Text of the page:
Carbohydrates

Low-carb diets are not necessarily good for your health; everything in moderation, we say. Carbs can actually increase the amount of serotonin produced in the brain, as long as you choose healthy carbs. Avoid processed white bread, sugar and white rice and instead opt for whole grain bread and brown rice. Because it takes the body longer to break down whole grains, sugar is released more slowly into the bloodstream, and there's none of the lethargic 'crash' you get shortly after eating a big bowl of pasta.

Omega-3 fatty acids

Evidence shows that omega-3 fatty acids found in tuna, salmon, anchovies, sardines, mackerel, herrings and other oily fish can play a part in enhancing and uplifting your mood. A recent study revealed people taking omega-3 fatty acid supplements alongside prescribed antidepressants noticed more of an improvement in their moods than those who took the antidepressants alone. Omega-3 fatty acids also reduce your risk of heart disease, so whip up a tuna salad for dinner, now!

High-protein foods

We've always been fans of protein – not only does it help to rebuild tissues after a workout, but it's also a great energy booster. Now you'll be happy to know it can also stimulate the production of norephinephrine and dopamine, neurotransmitters which improve our reaction times, alertness and mental energy. In case you didn't already know, excellent sources of protein include meat, fish, cheese, nuts, eggs, Greek yoghurt, soy, lentils and beans.

Foods to avoid

What foods should you try to steer clear of if feelings of anxiety or depression are overwhelming you, leaving you feeling gloomy and stressed?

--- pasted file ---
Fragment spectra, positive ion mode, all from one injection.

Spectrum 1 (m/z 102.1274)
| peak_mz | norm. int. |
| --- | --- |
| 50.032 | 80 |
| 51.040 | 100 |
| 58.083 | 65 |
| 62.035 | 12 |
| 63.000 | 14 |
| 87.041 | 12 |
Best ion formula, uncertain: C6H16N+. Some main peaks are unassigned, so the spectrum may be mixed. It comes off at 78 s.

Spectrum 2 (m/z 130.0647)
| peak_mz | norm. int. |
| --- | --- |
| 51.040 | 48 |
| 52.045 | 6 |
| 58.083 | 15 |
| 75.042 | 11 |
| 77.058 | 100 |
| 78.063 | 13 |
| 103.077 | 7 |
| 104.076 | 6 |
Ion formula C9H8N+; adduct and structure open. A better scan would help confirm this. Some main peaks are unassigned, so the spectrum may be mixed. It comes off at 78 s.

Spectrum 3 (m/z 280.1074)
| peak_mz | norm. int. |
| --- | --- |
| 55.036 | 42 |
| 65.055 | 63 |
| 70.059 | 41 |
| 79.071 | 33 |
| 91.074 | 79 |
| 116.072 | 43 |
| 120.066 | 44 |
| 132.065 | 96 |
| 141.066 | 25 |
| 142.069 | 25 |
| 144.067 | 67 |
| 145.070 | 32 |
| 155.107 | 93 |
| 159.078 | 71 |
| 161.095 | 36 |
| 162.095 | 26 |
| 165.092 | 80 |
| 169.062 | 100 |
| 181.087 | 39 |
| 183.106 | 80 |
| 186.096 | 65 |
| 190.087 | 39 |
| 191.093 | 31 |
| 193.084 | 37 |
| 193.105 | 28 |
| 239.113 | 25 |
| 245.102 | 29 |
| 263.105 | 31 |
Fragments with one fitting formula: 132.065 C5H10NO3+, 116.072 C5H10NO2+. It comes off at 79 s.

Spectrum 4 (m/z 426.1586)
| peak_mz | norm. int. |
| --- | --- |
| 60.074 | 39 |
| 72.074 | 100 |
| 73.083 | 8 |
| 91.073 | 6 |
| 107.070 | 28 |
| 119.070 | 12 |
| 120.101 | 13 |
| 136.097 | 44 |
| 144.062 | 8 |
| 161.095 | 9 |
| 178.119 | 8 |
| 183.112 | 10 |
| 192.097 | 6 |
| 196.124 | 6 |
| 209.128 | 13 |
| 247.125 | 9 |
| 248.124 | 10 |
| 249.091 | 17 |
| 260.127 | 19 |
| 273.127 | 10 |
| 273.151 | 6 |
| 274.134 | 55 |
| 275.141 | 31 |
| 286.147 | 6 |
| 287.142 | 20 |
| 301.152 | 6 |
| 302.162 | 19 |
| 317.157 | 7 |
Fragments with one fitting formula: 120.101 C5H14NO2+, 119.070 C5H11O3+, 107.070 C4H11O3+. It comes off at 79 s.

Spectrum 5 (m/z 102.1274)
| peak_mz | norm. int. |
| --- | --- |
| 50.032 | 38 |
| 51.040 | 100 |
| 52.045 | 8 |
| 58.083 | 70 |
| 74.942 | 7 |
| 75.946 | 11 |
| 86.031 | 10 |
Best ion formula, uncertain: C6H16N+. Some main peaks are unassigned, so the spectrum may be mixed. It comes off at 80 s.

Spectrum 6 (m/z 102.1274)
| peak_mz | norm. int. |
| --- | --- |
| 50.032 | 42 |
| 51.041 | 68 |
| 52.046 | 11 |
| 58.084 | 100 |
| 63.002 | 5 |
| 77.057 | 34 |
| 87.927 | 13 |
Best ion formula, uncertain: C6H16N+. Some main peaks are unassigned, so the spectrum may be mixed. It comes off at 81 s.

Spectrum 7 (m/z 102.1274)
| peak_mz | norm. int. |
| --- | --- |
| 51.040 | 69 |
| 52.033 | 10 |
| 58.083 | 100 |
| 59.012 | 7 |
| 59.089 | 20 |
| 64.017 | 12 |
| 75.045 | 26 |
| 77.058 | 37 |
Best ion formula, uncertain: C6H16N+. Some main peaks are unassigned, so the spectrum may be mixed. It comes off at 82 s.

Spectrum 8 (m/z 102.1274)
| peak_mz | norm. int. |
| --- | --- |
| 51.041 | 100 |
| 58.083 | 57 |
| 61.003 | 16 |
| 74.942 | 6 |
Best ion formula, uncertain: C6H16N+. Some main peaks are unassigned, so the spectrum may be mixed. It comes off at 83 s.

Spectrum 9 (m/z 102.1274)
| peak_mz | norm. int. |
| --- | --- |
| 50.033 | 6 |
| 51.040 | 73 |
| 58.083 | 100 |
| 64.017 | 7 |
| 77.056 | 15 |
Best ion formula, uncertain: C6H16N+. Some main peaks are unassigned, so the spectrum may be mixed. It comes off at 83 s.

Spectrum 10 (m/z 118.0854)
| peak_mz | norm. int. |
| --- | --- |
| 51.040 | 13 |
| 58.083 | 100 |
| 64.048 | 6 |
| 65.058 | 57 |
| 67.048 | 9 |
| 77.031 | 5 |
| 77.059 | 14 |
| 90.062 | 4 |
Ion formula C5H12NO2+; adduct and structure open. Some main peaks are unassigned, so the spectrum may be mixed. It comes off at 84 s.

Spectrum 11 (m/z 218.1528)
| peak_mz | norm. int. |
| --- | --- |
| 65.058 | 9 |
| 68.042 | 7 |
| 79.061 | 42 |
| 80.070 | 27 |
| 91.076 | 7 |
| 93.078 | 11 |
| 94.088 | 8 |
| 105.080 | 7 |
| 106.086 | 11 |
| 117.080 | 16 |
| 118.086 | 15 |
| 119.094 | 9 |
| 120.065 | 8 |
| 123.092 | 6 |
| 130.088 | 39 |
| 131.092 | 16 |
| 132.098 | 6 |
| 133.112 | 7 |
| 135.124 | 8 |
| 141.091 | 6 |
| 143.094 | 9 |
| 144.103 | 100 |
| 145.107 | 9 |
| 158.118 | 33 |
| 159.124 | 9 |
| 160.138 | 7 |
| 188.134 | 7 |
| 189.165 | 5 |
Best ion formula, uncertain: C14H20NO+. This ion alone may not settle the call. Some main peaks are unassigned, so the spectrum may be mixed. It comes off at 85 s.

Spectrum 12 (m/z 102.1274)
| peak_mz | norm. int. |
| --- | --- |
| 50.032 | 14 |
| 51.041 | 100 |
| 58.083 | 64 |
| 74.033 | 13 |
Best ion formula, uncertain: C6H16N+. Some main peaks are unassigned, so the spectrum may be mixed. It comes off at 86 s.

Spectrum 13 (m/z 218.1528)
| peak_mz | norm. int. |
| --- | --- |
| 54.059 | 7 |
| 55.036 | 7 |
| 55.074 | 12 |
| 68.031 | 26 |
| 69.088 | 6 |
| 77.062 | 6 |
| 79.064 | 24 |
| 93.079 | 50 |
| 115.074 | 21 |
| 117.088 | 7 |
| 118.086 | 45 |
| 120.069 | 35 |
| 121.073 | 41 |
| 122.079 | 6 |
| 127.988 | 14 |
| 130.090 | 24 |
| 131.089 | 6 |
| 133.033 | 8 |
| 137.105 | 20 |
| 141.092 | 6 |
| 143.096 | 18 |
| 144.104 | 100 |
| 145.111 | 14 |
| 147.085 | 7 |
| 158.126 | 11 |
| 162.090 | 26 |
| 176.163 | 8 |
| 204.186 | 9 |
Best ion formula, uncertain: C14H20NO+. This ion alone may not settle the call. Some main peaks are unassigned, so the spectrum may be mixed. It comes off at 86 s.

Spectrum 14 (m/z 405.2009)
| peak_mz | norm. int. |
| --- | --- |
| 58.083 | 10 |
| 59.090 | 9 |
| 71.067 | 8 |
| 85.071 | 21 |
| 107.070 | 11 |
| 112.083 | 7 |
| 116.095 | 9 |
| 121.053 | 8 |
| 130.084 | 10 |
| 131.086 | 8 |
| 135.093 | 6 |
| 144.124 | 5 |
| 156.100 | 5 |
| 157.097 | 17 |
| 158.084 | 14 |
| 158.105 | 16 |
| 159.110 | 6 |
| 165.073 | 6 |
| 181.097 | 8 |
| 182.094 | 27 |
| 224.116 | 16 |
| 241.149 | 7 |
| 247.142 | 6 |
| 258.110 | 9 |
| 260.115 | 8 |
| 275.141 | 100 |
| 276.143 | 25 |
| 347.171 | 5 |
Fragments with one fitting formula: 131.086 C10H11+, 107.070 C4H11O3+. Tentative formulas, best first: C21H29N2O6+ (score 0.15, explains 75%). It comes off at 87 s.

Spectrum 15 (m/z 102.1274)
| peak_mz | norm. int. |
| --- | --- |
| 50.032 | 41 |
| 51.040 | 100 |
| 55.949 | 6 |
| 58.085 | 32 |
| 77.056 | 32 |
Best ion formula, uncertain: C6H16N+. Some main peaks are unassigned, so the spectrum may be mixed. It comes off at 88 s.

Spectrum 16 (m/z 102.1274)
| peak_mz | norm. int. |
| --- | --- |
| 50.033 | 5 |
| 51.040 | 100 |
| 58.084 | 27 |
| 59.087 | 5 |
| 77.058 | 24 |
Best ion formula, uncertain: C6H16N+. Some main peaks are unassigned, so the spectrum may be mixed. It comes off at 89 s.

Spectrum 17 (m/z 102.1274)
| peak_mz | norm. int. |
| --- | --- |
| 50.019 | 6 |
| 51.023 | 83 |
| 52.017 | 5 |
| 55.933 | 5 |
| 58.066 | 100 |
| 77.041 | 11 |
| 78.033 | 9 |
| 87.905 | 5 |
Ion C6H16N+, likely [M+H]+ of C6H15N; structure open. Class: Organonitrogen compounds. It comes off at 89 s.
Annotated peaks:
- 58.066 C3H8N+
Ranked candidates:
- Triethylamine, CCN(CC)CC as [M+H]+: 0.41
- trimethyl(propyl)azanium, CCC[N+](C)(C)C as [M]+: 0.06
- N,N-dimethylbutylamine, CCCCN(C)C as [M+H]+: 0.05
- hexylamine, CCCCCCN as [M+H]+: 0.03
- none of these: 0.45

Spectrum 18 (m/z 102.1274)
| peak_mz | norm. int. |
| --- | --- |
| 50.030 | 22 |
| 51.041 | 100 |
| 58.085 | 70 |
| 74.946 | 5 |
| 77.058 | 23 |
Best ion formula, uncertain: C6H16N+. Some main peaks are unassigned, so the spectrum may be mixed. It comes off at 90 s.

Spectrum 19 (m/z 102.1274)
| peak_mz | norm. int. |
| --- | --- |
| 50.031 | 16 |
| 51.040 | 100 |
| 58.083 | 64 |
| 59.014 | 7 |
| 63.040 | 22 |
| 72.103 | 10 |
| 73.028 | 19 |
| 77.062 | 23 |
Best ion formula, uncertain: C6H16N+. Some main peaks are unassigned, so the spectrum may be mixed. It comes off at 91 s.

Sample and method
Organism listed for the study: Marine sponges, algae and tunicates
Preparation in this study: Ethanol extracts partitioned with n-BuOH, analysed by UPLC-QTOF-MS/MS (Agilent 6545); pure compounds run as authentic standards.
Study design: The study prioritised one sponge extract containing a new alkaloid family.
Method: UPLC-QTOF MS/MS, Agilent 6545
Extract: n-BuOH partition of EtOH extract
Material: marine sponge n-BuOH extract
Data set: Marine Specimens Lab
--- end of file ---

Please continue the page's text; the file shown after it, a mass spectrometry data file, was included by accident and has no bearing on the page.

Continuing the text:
Caffeine

Coffee, tea and other caffeine-containing beverages can help to boost your energy levels and are usually fine to consume in moderation. But consuming too much caffeine can inhibit serotonin levels, leaving you irritable and depressed. Caffeine also interferes with your sleep cycle if consumed to excess, which can cause stress and anxiety. A good night's sleep is essential for maintaining a positive mood.

Alcohol

It might seem like an obvious no-no, but whilst a drink or two can help relieve anxiety and stress, these effects are only temporary. Alcohol acts as a depressant and can leave you feeling distinctly glum. A far better way to relax is with a few minutes of meditation; or why not get outside and go for a run as you'll boost your levels of vitamin D! Alcohol is also a diuretic which will mean you'll need to use the toilet more often, leading to dehydration, which can negatively impact your mood.

Processed foods

Could that tasty hamburger or takeaway hot dog be causing mental health issues such as anxiety? A recent study in London discovered that eating fatty, processed foods can increase your risk of depression by up to 58%! Something to think about next time you're indulging in a piece of fried chicken. Chuck your takeaway and turn to fresh fruit and vegetables for a natural way to boost your mood.

Sugar

If you're craving something sweet, try fresh fruit, a smoothie or even making your own trail mix. Avoid commercially produced sweets and cakes if you can, as many contain sugar, corn syrup and other additives designed to give you a temporary lift. Sugar is quickly absorbed into the bloodstream to give you a surge of energy. As the surge wears off, your body naturally increases the production of insulin to remove sugar from the bloodstream, leaving you feeling low, irritable and tired.

What difference will it make?

A healthier diet combined with regular exercise and plenty of sleep can actually go a long way towards making you feel less anxious, stressed and depressed. We challenge you to try out our mood-boosting ideas for a week, by cutting out foods to avoid and including plenty tryptophan and B-vitamin rich foods in your diet, then let us know how you get on!

READ THIS NEXT: How to be more happy by changing your diet

Author By Paula Beaton
Date On 24th Sep 2014 at 18:07